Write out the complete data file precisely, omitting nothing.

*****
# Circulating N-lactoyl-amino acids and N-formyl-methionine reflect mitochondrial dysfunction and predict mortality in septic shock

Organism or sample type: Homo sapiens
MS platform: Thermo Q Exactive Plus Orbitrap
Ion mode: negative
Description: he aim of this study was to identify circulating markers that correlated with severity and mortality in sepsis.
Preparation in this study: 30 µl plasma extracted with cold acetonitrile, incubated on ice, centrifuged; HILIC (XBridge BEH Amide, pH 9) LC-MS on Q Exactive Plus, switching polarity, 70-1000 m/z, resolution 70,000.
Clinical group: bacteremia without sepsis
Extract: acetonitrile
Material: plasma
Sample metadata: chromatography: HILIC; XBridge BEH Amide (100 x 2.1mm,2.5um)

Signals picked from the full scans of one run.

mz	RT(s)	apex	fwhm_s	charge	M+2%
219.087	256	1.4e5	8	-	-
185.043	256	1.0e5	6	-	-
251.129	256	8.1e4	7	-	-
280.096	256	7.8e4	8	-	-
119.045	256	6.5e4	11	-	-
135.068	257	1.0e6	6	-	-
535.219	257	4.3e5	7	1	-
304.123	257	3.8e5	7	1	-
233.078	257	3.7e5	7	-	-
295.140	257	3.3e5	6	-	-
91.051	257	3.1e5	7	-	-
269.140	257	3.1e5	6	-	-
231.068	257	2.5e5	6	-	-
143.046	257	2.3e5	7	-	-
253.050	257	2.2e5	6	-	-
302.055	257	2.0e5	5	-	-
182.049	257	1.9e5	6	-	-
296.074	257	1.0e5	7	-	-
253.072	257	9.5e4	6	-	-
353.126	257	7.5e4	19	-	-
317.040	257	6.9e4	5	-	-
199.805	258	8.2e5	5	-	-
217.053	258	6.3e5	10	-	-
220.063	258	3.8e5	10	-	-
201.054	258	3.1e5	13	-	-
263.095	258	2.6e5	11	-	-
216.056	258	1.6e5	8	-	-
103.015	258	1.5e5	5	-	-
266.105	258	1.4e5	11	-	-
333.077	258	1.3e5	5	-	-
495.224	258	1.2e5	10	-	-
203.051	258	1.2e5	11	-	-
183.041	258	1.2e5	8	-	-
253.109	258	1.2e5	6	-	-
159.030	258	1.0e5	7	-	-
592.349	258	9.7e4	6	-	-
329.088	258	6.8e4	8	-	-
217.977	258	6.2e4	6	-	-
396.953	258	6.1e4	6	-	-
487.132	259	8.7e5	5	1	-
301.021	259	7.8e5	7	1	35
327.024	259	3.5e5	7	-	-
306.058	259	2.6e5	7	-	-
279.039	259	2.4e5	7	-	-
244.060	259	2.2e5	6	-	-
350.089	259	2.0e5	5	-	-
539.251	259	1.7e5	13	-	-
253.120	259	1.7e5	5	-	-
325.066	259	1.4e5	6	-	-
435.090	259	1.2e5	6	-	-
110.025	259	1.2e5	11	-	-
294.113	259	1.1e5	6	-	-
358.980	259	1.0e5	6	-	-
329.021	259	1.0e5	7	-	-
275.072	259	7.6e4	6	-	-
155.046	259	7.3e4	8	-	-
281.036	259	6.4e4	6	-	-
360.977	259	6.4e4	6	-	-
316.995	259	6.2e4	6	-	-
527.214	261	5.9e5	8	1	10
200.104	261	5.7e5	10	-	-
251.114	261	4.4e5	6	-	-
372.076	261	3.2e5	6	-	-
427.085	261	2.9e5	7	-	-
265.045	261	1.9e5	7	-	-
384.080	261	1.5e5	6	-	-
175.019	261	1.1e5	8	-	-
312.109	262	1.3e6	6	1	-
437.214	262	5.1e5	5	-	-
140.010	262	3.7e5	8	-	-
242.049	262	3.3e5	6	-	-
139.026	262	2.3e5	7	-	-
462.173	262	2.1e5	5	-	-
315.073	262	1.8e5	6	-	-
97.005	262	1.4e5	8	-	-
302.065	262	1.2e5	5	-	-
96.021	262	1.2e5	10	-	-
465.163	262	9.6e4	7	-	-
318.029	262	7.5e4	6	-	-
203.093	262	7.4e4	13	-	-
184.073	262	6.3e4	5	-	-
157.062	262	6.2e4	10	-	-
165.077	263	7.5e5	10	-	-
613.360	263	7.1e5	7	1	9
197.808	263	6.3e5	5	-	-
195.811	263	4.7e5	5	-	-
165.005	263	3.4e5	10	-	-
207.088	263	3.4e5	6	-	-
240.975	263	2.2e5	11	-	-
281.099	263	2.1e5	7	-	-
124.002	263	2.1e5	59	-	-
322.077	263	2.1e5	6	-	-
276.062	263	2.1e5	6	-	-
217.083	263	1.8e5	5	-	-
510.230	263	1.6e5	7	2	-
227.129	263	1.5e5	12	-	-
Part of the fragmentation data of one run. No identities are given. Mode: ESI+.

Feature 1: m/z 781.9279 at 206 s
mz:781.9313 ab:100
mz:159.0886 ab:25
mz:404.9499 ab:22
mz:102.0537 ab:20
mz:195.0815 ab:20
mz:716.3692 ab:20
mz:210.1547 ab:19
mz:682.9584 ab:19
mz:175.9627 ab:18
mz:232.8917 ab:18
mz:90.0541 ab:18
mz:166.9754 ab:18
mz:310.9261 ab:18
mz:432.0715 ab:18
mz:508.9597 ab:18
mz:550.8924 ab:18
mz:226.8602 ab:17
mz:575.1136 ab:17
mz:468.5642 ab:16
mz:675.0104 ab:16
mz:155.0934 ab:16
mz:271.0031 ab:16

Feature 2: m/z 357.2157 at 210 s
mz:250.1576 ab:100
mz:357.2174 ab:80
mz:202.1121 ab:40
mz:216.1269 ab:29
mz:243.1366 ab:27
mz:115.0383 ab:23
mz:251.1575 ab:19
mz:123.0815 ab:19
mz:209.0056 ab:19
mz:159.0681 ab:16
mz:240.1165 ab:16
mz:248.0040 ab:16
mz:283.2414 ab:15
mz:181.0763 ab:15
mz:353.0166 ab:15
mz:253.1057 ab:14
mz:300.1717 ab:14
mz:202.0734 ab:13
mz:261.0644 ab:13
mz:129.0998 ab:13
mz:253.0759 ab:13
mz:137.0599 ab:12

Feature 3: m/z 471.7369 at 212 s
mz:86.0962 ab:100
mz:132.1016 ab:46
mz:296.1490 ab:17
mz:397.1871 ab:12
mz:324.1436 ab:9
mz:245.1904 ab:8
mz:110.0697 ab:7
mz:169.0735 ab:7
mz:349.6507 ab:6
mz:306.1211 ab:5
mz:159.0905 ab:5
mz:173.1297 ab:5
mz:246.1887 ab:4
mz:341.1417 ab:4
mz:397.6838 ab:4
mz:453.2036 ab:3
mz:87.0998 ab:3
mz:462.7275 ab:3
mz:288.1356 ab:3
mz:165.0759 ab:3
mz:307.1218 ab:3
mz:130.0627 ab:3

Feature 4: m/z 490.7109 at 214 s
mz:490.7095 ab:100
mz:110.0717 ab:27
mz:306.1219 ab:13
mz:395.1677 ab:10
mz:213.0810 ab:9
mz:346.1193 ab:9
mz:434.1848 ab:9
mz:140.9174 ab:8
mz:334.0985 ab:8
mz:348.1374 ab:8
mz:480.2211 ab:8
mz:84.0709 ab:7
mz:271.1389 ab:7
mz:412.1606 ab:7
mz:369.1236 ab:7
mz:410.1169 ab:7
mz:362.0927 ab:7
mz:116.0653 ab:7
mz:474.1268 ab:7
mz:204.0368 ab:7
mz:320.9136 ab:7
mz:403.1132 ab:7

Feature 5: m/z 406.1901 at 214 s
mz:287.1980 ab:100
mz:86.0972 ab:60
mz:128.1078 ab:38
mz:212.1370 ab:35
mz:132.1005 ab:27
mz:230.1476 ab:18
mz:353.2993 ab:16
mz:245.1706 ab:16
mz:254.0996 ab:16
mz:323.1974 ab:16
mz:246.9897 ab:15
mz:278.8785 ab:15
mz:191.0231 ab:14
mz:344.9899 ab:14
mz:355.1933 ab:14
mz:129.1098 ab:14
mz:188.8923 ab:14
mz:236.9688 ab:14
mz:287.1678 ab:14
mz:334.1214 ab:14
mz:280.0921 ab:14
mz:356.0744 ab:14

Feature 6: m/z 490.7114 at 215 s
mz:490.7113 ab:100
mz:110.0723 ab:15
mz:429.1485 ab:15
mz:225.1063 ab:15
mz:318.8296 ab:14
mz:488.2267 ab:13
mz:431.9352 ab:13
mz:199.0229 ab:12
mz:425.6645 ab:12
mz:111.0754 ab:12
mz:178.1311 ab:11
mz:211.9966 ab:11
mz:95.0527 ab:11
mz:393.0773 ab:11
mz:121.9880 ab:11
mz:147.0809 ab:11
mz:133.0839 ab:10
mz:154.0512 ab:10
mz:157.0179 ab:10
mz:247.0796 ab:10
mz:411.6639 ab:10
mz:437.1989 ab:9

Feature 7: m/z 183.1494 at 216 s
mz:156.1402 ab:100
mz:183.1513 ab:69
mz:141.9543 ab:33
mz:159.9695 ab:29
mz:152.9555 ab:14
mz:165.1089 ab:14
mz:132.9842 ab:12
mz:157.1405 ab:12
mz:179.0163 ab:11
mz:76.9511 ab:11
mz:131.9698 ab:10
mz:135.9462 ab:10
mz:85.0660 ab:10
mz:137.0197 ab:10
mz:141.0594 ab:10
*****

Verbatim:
# Circulating N-lactoyl-amino acids and N-formyl-methionine reflect mitochondrial dysfunction and predict mortality in septic shock

Organism or sample type: Homo sapiens
MS platform: Thermo Q Exactive Plus Orbitrap
Ion mode: negative
Description: he aim of this study was to identify circulating markers that correlated with severity and mortality in sepsis.
Preparation in this study: 30 µl plasma extracted with cold acetonitrile, incubated on ice, centrifuged; HILIC (XBridge BEH Amide, pH 9) LC-MS on Q Exactive Plus, switching polarity, 70-1000 m/z, resolution 70,000.
Clinical group: bacteremia without sepsis
Extract: acetonitrile
Material: plasma
Sample metadata: chromatography: HILIC; XBridge BEH Amide (100 x 2.1mm,2.5um)

Signals picked from the full scans of one run.

mz	RT(s)	apex	fwhm_s	charge	M+2%
219.087	256	1.4e5	8	-	-
185.043	256	1.0e5	6	-	-
251.129	256	8.1e4	7	-	-
280.096	256	7.8e4	8	-	-
119.045	256	6.5e4	11	-	-
135.068	257	1.0e6	6	-	-
535.219	257	4.3e5	7	1	-
304.123	257	3.8e5	7	1	-
233.078	257	3.7e5	7	-	-
295.140	257	3.3e5	6	-	-
91.051	257	3.1e5	7	-	-
269.140	257	3.1e5	6	-	-
231.068	257	2.5e5	6	-	-
143.046	257	2.3e5	7	-	-
253.050	257	2.2e5	6	-	-
302.055	257	2.0e5	5	-	-
182.049	257	1.9e5	6	-	-
296.074	257	1.0e5	7	-	-
253.072	257	9.5e4	6	-	-
353.126	257	7.5e4	19	-	-
317.040	257	6.9e4	5	-	-
199.805	258	8.2e5	5	-	-
217.053	258	6.3e5	10	-	-
220.063	258	3.8e5	10	-	-
201.054	258	3.1e5	13	-	-
263.095	258	2.6e5	11	-	-
216.056	258	1.6e5	8	-	-
103.015	258	1.5e5	5	-	-
266.105	258	1.4e5	11	-	-
333.077	258	1.3e5	5	-	-
495.224	258	1.2e5	10	-	-
203.051	258	1.2e5	11	-	-
183.041	258	1.2e5	8	-	-
253.109	258	1.2e5	6	-	-
159.030	258	1.0e5	7	-	-
592.349	258	9.7e4	6	-	-
329.088	258	6.8e4	8	-	-
217.977	258	6.2e4	6	-	-
396.953	258	6.1e4	6	-	-
487.132	259	8.7e5	5	1	-
301.021	259	7.8e5	7	1	35
327.024	259	3.5e5	7	-	-
306.058	259	2.6e5	7	-	-
279.039	259	2.4e5	7	-	-
244.060	259	2.2e5	6	-	-
350.089	259	2.0e5	5	-	-
539.251	259	1.7e5	13	-	-
253.120	259	1.7e5	5	-	-
325.066	259	1.4e5	6	-	-
435.090	259	1.2e5	6	-	-
110.025	259	1.2e5	11	-	-
294.113	259	1.1e5	6	-	-
358.980	259	1.0e5	6	-	-
329.021	259	1.0e5	7	-	-
275.072	259	7.6e4	6	-	-
155.046	259	7.3e4	8	-	-
281.036	259	6.4e4	6	-	-
360.977	259	6.4e4	6	-	-
316.995	259	6.2e4	6	-	-
527.214	261	5.9e5	8	1	10
200.104	261	5.7e5	10	-	-
251.114	261	4.4e5	6	-	-
372.076	261	3.2e5	6	-	-
427.085	261	2.9e5	7	-	-
265.045	261	1.9e5	7	-	-
384.080	261	1.5e5	6	-	-
175.019	261	1.1e5	8	-	-
312.109	262	1.3e6	6	1	-
437.214	262	5.1e5	5	-	-
140.010	262	3.7e5	8	-	-
242.049	262	3.3e5	6	-	-
139.026	262	2.3e5	7	-	-
462.173	262	2.1e5	5	-	-
315.073	262	1.8e5	6	-	-
97.005	262	1.4e5	8	-	-
302.065	262	1.2e5	5	-	-
96.021	262	1.2e5	10	-	-
465.163	262	9.6e4	7	-	-
318.029	262	7.5e4	6	-	-
203.093	262	7.4e4	13	-	-
184.073	262	6.3e4	5	-	-
157.062	262	6.2e4	10	-	-
165.077	263	7.5e5	10	-	-
613.360	263	7.1e5	7	1	9
197.808	263	6.3e5	5	-	-
195.811	263	4.7e5	5	-	-
165.005	263	3.4e5	10	-	-
207.088	263	3.4e5	6	-	-
240.975	263	2.2e5	11	-	-
281.099	263	2.1e5	7	-	-
124.002	263	2.1e5	59	-	-
322.077	263	2.1e5	6	-	-
276.062	263	2.1e5	6	-	-
217.083	263	1.8e5	5	-	-
510.230	263	1.6e5	7	2	-
227.129	263	1.5e5	12	-	-
Part of the fragmentation data of one run. No identities are given. Mode: ESI+.

Feature 1: m/z 781.9279 at 206 s
mz:781.9313 ab:100
mz:159.0886 ab:25
mz:404.9499 ab:22
mz:102.0537 ab:20
mz:195.0815 ab:20
mz:716.3692 ab:20
mz:210.1547 ab:19
mz:682.9584 ab:19
mz:175.9627 ab:18
mz:232.8917 ab:18
mz:90.0541 ab:18
mz:166.9754 ab:18
mz:310.9261 ab:18
mz:432.0715 ab:18
mz:508.9597 ab:18
mz:550.8924 ab:18
mz:226.8602 ab:17
mz:575.1136 ab:17
mz:468.5642 ab:16
mz:675.0104 ab:16
mz:155.0934 ab:16
mz:271.0031 ab:16

Feature 2: m/z 357.2157 at 210 s
mz:250.1576 ab:100
mz:357.2174 ab:80
mz:202.1121 ab:40
mz:216.1269 ab:29
mz:243.1366 ab:27
mz:115.0383 ab:23
mz:251.1575 ab:19
mz:123.0815 ab:19
mz:209.0056 ab:19
mz:159.0681 ab:16
mz:240.1165 ab:16
mz:248.0040 ab:16
mz:283.2414 ab:15
mz:181.0763 ab:15
mz:353.0166 ab:15
mz:253.1057 ab:14
mz:300.1717 ab:14
mz:202.0734 ab:13
mz:261.0644 ab:13
mz:129.0998 ab:13
mz:253.0759 ab:13
mz:137.0599 ab:12

Feature 3: m/z 471.7369 at 212 s
mz:86.0962 ab:100
mz:132.1016 ab:46
mz:296.1490 ab:17
mz:397.1871 ab:12
mz:324.1436 ab:9
mz:245.1904 ab:8
mz:110.0697 ab:7
mz:169.0735 ab:7
mz:349.6507 ab:6
mz:306.1211 ab:5
mz:159.0905 ab:5
mz:173.1297 ab:5
mz:246.1887 ab:4
mz:341.1417 ab:4
mz:397.6838 ab:4
mz:453.2036 ab:3
mz:87.0998 ab:3
mz:462.7275 ab:3
mz:288.1356 ab:3
mz:165.0759 ab:3
mz:307.1218 ab:3
mz:130.0627 ab:3

Feature 4: m/z 490.7109 at 214 s
mz:490.7095 ab:100
mz:110.0717 ab:27
mz:306.1219 ab:13
mz:395.1677 ab:10
mz:213.0810 ab:9
mz:346.1193 ab:9
mz:434.1848 ab:9
mz:140.9174 ab:8
mz:334.0985 ab:8
mz:348.1374 ab:8
mz:480.2211 ab:8
mz:84.0709 ab:7
mz:271.1389 ab:7
mz:412.1606 ab:7
mz:369.1236 ab:7
mz:410.1169 ab:7
mz:362.0927 ab:7
mz:116.0653 ab:7
mz:474.1268 ab:7
mz:204.0368 ab:7
mz:320.9136 ab:7
mz:403.1132 ab:7

Feature 5: m/z 406.1901 at 214 s
mz:287.1980 ab:100
mz:86.0972 ab:60
mz:128.1078 ab:38
mz:212.1370 ab:35
mz:132.1005 ab:27
mz:230.1476 ab:18
mz:353.2993 ab:16
mz:245.1706 ab:16
mz:254.0996 ab:16
mz:323.1974 ab:16
mz:246.9897 ab:15
mz:278.8785 ab:15
mz:191.0231 ab:14
mz:344.9899 ab:14
mz:355.1933 ab:14
mz:129.1098 ab:14
mz:188.8923 ab:14
mz:236.9688 ab:14
mz:287.1678 ab:14
mz:334.1214 ab:14
mz:280.0921 ab:14
mz:356.0744 ab:14

Feature 6: m/z 490.7114 at 215 s
mz:490.7113 ab:100
mz:110.0723 ab:15
mz:429.1485 ab:15
mz:225.1063 ab:15
mz:318.8296 ab:14
mz:488.2267 ab:13
mz:431.9352 ab:13
mz:199.0229 ab:12
mz:425.6645 ab:12
mz:111.0754 ab:12
mz:178.1311 ab:11
mz:211.9966 ab:11
mz:95.0527 ab:11
mz:393.0773 ab:11
mz:121.9880 ab:11
mz:147.0809 ab:11
mz:133.0839 ab:10
mz:154.0512 ab:10
mz:157.0179 ab:10
mz:247.0796 ab:10
mz:411.6639 ab:10
mz:437.1989 ab:9

Feature 7: m/z 183.1494 at 216 s
mz:156.1402 ab:100
mz:183.1513 ab:69
mz:141.9543 ab:33
mz:159.9695 ab:29
mz:152.9555 ab:14
mz:165.1089 ab:14
mz:132.9842 ab:12
mz:157.1405 ab:12
mz:179.0163 ab:11
mz:76.9511 ab:11
mz:131.9698 ab:10
mz:135.9462 ab:10
mz:85.0660 ab:10
mz:137.0197 ab:10
mz:141.0594 ab:10